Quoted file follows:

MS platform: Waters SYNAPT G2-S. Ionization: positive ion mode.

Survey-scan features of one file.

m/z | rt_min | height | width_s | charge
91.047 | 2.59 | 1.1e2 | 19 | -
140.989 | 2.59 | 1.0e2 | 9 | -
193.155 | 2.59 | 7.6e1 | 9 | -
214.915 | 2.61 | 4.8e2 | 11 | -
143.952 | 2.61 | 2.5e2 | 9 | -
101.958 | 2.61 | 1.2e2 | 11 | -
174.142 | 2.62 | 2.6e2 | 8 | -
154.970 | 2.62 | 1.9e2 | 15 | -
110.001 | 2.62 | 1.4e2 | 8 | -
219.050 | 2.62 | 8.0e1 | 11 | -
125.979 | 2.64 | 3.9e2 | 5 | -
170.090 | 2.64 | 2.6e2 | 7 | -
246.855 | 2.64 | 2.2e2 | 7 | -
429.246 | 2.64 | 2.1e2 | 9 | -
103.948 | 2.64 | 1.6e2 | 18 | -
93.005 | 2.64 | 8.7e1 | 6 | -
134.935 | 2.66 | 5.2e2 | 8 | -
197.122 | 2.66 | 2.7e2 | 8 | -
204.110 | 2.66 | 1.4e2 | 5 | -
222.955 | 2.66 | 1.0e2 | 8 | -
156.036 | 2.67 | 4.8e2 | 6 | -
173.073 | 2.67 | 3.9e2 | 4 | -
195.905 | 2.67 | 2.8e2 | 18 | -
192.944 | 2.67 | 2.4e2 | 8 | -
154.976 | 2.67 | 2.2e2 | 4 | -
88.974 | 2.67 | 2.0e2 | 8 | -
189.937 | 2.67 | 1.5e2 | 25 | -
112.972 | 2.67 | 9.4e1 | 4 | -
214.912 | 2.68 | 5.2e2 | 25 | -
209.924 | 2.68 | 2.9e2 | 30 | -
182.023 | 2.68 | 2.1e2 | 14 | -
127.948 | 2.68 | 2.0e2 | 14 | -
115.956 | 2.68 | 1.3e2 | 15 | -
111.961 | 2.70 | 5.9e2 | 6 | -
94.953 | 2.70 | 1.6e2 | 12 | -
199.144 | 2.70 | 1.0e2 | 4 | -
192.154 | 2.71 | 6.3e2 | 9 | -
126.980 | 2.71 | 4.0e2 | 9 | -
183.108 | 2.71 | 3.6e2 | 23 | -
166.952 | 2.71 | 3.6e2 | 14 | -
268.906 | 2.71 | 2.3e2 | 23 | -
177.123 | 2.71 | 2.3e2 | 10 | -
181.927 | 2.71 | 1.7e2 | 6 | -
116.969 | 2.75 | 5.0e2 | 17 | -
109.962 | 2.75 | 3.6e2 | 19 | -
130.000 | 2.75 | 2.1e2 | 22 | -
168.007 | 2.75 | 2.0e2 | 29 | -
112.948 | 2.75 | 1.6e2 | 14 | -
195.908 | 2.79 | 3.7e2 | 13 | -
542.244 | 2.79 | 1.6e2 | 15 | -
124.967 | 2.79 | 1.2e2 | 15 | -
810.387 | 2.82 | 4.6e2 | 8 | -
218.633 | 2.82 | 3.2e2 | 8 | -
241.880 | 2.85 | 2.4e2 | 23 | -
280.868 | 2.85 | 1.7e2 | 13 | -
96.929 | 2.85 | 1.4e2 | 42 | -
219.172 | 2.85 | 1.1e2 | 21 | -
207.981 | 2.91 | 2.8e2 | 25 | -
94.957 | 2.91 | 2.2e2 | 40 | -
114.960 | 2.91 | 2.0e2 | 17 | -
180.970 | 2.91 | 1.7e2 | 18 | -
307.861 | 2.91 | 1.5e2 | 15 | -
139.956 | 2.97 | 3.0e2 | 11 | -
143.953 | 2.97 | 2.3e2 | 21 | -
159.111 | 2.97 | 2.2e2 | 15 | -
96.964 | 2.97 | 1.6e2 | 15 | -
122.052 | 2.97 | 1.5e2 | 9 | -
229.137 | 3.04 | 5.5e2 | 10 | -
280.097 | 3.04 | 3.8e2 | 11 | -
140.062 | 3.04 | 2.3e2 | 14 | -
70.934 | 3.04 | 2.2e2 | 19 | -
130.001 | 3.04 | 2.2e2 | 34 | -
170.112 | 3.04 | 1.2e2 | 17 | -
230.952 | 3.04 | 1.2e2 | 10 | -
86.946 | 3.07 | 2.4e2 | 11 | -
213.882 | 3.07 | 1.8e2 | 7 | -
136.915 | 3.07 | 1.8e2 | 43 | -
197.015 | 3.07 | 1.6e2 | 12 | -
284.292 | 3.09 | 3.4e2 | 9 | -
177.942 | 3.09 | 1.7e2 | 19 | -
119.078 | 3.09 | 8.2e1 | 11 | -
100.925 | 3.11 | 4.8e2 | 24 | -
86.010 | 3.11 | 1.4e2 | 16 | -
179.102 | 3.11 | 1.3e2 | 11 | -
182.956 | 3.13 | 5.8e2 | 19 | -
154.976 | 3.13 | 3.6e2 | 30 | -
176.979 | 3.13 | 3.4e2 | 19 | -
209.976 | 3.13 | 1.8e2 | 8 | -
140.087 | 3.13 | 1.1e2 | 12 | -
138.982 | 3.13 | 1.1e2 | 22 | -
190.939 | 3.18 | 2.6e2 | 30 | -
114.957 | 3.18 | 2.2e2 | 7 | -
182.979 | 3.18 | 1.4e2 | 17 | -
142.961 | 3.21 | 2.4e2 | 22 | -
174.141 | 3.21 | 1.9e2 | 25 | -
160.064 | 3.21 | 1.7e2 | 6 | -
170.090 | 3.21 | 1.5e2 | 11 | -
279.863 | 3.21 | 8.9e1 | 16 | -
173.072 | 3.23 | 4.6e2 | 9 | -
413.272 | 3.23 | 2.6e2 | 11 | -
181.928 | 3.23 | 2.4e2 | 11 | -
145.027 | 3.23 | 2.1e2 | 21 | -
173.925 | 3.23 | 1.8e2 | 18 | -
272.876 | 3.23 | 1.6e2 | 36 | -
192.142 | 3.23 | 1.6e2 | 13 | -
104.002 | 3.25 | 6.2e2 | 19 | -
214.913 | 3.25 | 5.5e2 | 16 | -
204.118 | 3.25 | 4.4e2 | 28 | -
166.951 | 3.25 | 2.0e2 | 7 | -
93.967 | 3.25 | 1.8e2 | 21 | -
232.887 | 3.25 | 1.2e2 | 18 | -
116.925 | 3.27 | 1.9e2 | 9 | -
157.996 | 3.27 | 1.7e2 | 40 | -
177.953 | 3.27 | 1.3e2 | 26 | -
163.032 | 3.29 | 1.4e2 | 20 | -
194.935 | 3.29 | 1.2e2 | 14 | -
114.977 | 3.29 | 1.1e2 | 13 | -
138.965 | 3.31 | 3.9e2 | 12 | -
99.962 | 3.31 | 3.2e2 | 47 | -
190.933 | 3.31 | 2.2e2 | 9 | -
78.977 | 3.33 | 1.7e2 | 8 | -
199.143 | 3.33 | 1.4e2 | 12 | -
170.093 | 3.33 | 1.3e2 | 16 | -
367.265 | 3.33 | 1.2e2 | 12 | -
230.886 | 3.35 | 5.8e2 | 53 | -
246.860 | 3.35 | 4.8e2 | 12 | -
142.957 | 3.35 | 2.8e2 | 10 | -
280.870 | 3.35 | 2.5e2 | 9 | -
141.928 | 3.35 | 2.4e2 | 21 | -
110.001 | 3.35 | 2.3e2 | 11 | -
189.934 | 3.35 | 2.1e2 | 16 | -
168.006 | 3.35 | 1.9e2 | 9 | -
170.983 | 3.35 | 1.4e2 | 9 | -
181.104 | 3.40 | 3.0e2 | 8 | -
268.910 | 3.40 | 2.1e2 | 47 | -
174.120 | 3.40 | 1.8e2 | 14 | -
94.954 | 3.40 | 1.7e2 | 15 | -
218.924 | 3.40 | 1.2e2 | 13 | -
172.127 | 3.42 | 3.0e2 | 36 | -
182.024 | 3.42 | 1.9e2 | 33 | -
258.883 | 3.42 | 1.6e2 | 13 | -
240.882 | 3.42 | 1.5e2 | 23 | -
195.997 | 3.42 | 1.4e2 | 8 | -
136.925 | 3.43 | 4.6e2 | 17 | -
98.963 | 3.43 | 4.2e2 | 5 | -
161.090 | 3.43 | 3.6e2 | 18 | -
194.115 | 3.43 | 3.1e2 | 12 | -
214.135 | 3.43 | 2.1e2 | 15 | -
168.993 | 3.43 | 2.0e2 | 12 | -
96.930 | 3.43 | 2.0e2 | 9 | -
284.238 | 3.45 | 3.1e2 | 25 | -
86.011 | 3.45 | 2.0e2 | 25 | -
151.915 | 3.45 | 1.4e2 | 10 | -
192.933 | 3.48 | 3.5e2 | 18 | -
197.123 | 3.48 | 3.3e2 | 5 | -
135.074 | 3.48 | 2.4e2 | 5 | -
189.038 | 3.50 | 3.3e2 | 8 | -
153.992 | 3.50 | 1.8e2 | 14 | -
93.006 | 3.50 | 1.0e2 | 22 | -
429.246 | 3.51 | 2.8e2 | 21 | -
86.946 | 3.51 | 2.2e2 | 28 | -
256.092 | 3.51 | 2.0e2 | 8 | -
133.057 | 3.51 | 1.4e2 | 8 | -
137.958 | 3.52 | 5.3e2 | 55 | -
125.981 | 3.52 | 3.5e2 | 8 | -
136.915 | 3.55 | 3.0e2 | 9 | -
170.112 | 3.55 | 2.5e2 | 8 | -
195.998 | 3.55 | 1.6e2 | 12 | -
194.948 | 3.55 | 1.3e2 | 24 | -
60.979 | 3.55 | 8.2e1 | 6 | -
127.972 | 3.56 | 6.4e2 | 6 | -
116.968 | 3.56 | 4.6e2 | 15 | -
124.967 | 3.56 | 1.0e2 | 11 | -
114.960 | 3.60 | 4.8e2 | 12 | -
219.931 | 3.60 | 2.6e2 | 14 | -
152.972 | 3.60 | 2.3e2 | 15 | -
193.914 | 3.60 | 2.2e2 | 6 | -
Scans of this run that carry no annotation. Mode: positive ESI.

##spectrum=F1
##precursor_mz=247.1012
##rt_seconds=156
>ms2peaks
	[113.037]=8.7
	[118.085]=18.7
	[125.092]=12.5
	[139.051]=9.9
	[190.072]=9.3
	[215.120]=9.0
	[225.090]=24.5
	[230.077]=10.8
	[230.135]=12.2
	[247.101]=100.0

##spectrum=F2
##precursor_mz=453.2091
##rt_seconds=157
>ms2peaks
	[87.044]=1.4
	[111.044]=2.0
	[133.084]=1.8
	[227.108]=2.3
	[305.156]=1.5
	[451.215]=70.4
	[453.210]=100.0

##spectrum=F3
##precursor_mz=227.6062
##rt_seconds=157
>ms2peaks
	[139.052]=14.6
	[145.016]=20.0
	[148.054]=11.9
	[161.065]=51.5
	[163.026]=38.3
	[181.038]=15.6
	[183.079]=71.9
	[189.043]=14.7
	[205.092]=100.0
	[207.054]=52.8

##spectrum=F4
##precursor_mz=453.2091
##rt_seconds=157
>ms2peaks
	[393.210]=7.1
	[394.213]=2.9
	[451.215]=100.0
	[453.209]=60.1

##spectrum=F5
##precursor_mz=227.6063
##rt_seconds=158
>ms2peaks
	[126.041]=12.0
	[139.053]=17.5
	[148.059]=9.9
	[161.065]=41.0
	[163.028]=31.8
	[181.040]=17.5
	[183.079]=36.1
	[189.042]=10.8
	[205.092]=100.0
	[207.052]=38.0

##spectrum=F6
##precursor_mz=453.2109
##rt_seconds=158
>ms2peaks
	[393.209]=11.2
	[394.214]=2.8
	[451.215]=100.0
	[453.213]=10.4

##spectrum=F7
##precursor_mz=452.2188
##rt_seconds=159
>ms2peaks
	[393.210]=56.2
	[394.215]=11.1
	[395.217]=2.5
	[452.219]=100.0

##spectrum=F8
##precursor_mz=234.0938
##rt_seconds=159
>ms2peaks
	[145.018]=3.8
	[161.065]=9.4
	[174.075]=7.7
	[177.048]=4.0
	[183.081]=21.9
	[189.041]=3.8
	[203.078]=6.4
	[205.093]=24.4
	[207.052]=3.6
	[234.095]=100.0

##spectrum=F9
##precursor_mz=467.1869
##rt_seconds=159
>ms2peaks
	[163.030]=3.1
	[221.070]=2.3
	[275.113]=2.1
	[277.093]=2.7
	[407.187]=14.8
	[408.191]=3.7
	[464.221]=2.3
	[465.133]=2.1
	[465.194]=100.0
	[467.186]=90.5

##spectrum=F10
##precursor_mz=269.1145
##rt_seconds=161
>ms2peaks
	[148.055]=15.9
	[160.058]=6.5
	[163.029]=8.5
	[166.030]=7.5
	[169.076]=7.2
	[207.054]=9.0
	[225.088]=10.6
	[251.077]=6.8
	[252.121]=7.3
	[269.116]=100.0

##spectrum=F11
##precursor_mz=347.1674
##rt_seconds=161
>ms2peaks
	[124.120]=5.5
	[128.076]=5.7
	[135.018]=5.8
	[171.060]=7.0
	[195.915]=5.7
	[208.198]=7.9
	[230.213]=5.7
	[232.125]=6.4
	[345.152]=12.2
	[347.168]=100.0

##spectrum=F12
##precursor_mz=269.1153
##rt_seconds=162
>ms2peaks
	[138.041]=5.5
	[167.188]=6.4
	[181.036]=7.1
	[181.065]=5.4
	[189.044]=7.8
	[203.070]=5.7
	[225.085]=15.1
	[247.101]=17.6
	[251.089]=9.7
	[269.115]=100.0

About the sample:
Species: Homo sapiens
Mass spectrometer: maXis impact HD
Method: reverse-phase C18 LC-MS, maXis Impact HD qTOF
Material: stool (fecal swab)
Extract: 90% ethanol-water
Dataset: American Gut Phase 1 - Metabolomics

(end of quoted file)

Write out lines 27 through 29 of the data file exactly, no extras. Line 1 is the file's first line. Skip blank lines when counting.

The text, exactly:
192.944 | 2.67 | 2.4e2 | 8 | -
154.976 | 2.67 | 2.2e2 | 4 | -
88.974 | 2.67 | 2.0e2 | 8 | -